When confronted with the dangers and despair of life, such as Saul trying to kill him, David cried out to God. He let himself touch his feelings and express his anger and fear. He shook his fist and vented his frustration.
 
After releasing his emotions, David cried for help. He asked God to show him the way out of his perilous circumstances—and his negative attitude. Today we might call it a “help” prayer.
 
Then David waited. Listened. He opened his heart and let God speak to him.
 
Eventually, the answer came, the path unfolded, and David discerned the wisdom he was being invited to understand and incorporate into his life.
 
David became a great king and loving servant by discovering the three-fold art of lamenting:
 
Venting by feeling our feelings and expressing them;
Crying out to God for help; and
Listening for the Holy Whisper.
 
 
Lamenting vs Whining

 
Lamenting differs from whining. Lamenting acknowledges our suffering and allows us to release the pent up emotions with which life chokes us.
 
But lamenting doesn’t stop there. Like star gazing, lamenting looks up and reaches out to God for wisdom and understanding. Then, having lifted our eyes to the heavens, we see the shooting star of God’s guidance.
 
The star-gazer admits the problem, and looks upward to focus on the solution. He never denies the sadness and suffering part of life, but transforms it with the Creator’s help into wisdom and understanding. This on-going transformation leads to joy and gratitude.
 
 
Avoid the Mud Pits
 
The mud-digger focuses on what’s wrong with life—what’s wrong with him and what’s wrong with the universe. He allows negativity to drag him down like quicksand into the depths of despair, anger, and frustration. He whines and joins the unhappy mob of prisoners slinging mud at others and becomes stuck there. He stops at the problem, unwilling to seek Divine Assistance to progress into the solution.
 
Henry Nouwen in The Return of the Prodigal Son, says we have a natural reflex to move toward negativity. It draws us like a magnet into hopelessness. Therefore, we must shove against that tendency, so we can cast off the darkness, and live in the light.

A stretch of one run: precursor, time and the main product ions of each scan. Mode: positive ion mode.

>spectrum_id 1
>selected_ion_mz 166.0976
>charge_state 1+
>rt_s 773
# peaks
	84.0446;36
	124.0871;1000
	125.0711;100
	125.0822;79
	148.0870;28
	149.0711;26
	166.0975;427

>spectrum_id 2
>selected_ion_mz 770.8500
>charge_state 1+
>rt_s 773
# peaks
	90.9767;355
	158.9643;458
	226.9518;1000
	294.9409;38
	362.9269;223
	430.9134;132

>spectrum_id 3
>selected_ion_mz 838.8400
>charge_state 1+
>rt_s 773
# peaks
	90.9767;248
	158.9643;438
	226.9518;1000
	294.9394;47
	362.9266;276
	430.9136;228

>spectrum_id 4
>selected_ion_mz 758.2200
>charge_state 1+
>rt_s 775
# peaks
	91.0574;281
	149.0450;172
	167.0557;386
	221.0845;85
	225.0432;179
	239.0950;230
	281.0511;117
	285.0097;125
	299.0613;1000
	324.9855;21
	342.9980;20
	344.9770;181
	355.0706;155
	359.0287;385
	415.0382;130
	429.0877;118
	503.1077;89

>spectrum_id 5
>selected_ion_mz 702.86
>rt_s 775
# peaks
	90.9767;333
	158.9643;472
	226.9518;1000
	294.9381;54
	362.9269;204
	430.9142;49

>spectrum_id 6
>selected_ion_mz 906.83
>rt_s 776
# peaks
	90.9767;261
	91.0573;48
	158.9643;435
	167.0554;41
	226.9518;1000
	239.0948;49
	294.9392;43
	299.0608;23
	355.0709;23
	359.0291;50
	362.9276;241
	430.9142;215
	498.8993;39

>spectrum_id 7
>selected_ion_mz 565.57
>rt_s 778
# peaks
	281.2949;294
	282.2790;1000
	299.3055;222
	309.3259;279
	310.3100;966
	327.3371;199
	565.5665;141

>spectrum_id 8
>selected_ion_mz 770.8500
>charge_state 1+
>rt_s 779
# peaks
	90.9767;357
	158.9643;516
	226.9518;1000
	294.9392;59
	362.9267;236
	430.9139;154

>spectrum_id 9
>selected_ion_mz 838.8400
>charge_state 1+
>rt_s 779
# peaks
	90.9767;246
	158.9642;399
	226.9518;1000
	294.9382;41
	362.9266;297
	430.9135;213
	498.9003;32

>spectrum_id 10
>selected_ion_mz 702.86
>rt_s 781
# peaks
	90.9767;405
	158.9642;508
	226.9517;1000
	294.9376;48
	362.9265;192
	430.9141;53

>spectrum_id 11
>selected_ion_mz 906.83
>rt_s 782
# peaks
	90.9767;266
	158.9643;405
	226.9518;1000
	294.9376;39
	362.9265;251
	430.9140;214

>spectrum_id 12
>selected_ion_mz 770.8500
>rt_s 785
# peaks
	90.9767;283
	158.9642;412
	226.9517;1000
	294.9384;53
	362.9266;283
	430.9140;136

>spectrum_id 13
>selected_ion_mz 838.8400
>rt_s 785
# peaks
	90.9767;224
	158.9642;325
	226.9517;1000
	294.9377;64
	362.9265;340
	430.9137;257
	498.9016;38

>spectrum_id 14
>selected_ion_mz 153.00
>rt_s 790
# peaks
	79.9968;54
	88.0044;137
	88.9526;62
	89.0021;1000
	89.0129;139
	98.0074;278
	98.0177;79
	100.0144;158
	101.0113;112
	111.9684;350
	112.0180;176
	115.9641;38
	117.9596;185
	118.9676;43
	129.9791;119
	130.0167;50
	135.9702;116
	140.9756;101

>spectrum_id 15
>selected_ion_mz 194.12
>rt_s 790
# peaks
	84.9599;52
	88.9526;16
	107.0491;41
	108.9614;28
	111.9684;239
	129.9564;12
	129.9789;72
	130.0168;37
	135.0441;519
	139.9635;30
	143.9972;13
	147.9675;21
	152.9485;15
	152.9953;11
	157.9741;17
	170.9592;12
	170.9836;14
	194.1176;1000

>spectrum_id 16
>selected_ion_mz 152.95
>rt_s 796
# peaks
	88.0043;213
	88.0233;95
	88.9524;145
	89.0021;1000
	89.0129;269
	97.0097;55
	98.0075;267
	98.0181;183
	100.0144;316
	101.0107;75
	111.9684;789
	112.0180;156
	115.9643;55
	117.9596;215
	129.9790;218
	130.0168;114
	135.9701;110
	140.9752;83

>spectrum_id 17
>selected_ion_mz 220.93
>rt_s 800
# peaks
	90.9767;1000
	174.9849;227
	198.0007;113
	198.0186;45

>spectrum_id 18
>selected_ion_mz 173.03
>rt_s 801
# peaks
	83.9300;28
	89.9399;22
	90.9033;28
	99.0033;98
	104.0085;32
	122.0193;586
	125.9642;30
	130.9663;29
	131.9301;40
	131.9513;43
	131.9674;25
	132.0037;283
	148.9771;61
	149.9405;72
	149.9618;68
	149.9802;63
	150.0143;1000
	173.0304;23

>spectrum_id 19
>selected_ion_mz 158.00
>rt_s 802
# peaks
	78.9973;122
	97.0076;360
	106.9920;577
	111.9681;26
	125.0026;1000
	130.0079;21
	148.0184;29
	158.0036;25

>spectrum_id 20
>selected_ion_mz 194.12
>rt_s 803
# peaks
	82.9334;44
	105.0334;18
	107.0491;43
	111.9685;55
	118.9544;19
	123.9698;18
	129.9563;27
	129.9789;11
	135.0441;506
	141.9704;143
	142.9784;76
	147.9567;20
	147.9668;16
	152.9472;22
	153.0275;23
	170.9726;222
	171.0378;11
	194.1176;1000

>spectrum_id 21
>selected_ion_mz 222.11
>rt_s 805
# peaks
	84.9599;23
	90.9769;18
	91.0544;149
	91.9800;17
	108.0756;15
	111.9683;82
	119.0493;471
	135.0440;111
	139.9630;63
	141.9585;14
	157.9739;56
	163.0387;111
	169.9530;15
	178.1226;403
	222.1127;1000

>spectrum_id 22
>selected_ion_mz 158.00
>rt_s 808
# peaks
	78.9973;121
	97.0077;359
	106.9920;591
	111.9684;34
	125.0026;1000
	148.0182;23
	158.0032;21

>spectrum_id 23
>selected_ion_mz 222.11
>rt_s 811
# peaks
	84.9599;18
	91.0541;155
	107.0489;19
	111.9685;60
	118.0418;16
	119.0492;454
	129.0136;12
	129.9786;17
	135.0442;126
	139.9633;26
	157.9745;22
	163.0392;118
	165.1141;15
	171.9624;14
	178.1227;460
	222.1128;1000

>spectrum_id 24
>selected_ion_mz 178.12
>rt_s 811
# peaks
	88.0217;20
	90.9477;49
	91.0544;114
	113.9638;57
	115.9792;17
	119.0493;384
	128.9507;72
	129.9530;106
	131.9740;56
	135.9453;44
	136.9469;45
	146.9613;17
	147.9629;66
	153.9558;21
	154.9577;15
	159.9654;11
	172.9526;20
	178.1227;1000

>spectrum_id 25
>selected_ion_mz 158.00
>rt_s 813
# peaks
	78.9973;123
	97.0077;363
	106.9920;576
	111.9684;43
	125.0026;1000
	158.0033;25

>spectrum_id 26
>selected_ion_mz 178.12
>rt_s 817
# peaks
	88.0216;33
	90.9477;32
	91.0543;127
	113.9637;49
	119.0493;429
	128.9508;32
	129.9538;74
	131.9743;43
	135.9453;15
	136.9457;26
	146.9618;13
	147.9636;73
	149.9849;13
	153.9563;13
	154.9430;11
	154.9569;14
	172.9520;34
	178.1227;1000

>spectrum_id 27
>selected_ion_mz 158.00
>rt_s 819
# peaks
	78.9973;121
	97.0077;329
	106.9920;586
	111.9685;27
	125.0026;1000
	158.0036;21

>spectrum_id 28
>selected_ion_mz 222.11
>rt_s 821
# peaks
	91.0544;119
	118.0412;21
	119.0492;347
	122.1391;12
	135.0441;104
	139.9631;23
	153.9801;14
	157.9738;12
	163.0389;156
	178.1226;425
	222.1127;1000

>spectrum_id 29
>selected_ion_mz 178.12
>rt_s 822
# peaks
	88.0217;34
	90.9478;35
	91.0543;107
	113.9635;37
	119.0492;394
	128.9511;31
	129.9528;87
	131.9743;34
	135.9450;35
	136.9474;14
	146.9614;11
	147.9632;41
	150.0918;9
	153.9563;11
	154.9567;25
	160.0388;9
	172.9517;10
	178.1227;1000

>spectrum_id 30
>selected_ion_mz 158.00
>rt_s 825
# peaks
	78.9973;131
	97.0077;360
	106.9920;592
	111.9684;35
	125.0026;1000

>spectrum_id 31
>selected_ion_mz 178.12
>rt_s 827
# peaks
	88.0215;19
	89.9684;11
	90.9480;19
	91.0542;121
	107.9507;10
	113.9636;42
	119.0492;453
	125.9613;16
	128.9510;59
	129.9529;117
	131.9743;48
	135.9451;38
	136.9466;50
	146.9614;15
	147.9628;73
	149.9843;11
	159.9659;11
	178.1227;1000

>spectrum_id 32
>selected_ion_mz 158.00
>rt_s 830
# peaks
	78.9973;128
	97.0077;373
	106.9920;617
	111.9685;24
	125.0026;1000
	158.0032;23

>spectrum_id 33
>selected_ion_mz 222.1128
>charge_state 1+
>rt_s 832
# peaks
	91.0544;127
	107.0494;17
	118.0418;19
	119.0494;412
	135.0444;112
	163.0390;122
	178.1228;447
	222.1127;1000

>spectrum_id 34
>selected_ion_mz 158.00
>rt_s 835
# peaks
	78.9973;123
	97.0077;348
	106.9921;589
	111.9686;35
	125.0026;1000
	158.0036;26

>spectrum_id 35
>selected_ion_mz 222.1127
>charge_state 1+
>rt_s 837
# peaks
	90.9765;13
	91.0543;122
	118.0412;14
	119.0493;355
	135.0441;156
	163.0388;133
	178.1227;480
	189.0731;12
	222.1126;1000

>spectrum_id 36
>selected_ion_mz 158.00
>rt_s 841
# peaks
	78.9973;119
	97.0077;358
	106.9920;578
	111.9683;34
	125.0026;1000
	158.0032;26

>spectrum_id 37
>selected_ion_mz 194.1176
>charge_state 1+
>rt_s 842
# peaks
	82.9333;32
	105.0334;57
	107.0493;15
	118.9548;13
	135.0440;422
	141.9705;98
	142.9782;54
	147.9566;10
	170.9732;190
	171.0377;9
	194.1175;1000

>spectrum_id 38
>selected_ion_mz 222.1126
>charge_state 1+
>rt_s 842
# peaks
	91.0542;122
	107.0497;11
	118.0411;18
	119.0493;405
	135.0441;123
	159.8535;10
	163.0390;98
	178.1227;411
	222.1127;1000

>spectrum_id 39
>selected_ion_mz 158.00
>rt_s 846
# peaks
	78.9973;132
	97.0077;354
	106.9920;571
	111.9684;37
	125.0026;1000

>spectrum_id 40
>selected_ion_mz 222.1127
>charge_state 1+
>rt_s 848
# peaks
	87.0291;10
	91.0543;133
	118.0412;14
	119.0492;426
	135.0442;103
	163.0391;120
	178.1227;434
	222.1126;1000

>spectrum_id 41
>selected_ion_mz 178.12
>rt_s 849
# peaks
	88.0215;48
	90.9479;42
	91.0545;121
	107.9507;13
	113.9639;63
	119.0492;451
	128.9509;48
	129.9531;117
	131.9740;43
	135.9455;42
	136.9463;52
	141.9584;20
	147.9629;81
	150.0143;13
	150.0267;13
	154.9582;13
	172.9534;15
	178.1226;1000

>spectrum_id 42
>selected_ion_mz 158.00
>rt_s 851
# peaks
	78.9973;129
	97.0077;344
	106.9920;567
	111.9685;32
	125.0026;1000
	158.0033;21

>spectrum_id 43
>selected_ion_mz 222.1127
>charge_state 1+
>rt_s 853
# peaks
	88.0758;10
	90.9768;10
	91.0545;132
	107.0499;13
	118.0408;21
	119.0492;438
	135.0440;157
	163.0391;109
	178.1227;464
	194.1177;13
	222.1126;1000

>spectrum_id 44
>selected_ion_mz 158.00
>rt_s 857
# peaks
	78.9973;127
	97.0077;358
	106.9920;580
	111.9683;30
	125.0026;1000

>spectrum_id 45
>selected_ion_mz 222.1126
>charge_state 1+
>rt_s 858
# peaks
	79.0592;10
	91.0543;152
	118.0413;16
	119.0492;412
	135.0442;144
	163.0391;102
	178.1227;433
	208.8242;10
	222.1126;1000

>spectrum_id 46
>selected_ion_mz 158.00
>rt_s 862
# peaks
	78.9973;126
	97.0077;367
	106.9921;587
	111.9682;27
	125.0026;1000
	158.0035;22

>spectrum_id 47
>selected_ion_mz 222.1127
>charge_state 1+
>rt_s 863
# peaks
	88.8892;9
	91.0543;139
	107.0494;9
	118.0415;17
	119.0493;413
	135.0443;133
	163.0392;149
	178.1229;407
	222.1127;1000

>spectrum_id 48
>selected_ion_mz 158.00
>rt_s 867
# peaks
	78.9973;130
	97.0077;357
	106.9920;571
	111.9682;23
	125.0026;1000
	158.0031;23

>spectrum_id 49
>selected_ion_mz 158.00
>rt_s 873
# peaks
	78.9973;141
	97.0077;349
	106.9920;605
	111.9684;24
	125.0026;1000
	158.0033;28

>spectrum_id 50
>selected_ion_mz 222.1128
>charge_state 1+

Be Compassion
 
In my quiet time this morning, I took my lament over Riley’s impending death to God. I shook my fist. Told the Creator, I’m angry at him and the universe. I asked him why he allowed death to be part of creation. Tears shook my heart as my eyes burned with sadness.
 
Then I asked God for his help to understand what I’m supposed to be learning as I walk alongside Riley and my family through this time of letting go.
 
And in the quiet, I heard the Creator’s voice say, “Be compassion. Feel the sadness. Cry. Let the pain out. Be compassion for yourself, Riley, and your loved ones who also grieve.”
 
“How can I be compassion,” I asked God, “when the loss of Riley feels like wolves grinding their teeth at my heart ripping a piece of it away with their fangs?”
 
“I am Compassion.” I heard the Silent Whisper. “Let me hold you in my heart and grieve with you. Together we’ll transform the sorrow so that it swells your heart with Divine Compassion.”
 
The Creator’s words reminded me that I have a choice. I can let life’s hardships embitter or better me. My heart is not being torn, it’s being expanded. By embracing the both/and of suffering and love, God’s grace allows me to  “Be compassion.”
 
Gerald Sittser in A Grace Disguised explains it this way: “I did not get over the loss of my loved ones; rather, I absorbed the loss into my life, like soil receives decaying matter, until it became a part of who I am. Sorrow took up permanent residence in my soul and enlarged it.”
 
 
Reach for the Light
 
I wonder if my mother’s story about the two prisoners and King David’s wisdom about lamenting are pathways toward becoming the star-gazers we’ve been created to be?
 
In the movie Balto, Steve Winwood sings the theme song, which highlights the true story of how a brave half-wolf half-dog dug deep into his soul and, against the odds, delivered a vaccine to save the citizens of the remote town of Nome, Alaska, from a deadly diphtheria epidemic.
 
Perhaps the words of the song invite us to check-in with ourselves and consider whether we’re mud-diggers: focused on darkness—or star-gazers: willing to let the Light of Christ transform us through lamenting.
 
Like Balto, we’re invited moment by moment, day by day, to discover who we are—whose we are.  
 
Balto and Riley are teaching me to reach for the light, be compassion, and become a star-gazer.
 
As I lament and listen to the words of Balto’s song, which you can click on with this link, Reach for the Light, I hear the call of the star-gazer.
 

Can you hear that call too?
 
 
—brian j plachta
brianplachta.net





by brian j plachta on May 11th, 2020

“Why don’t you throw out that raggedy t-shirt?” my wife prodded as I pulled on my 1999 River Bank Run 20K shirt. “It has so many holes in it.”

“I can’t do that.” I smoothed the prized shirt over my shoulders and chest. “I got it when I ran my first 20K road race. It’s part of me.”

As I thought further, however, I realized my unwillingness to discard that rag-tag t-shirt was not about letting go of a worn-out garment. My resistance had something to teach me.

I was reading Henri Nouwen’s book, The Return of the Prodigal Son. In it, Nouwen describes his encounter with Rembrandt’s painting inspired by the parable of the prodigal son. Meditating on the painting for hours on end catapulted Nouwen onto a long spiritual journey of inner growth.

He discovered the father, elder son, and prodigal son depicted in the painting represent the trinity of personality traits found within each of us. It also contained an important message about the goal of our spiritual journey.


The Wandering Son/Daughter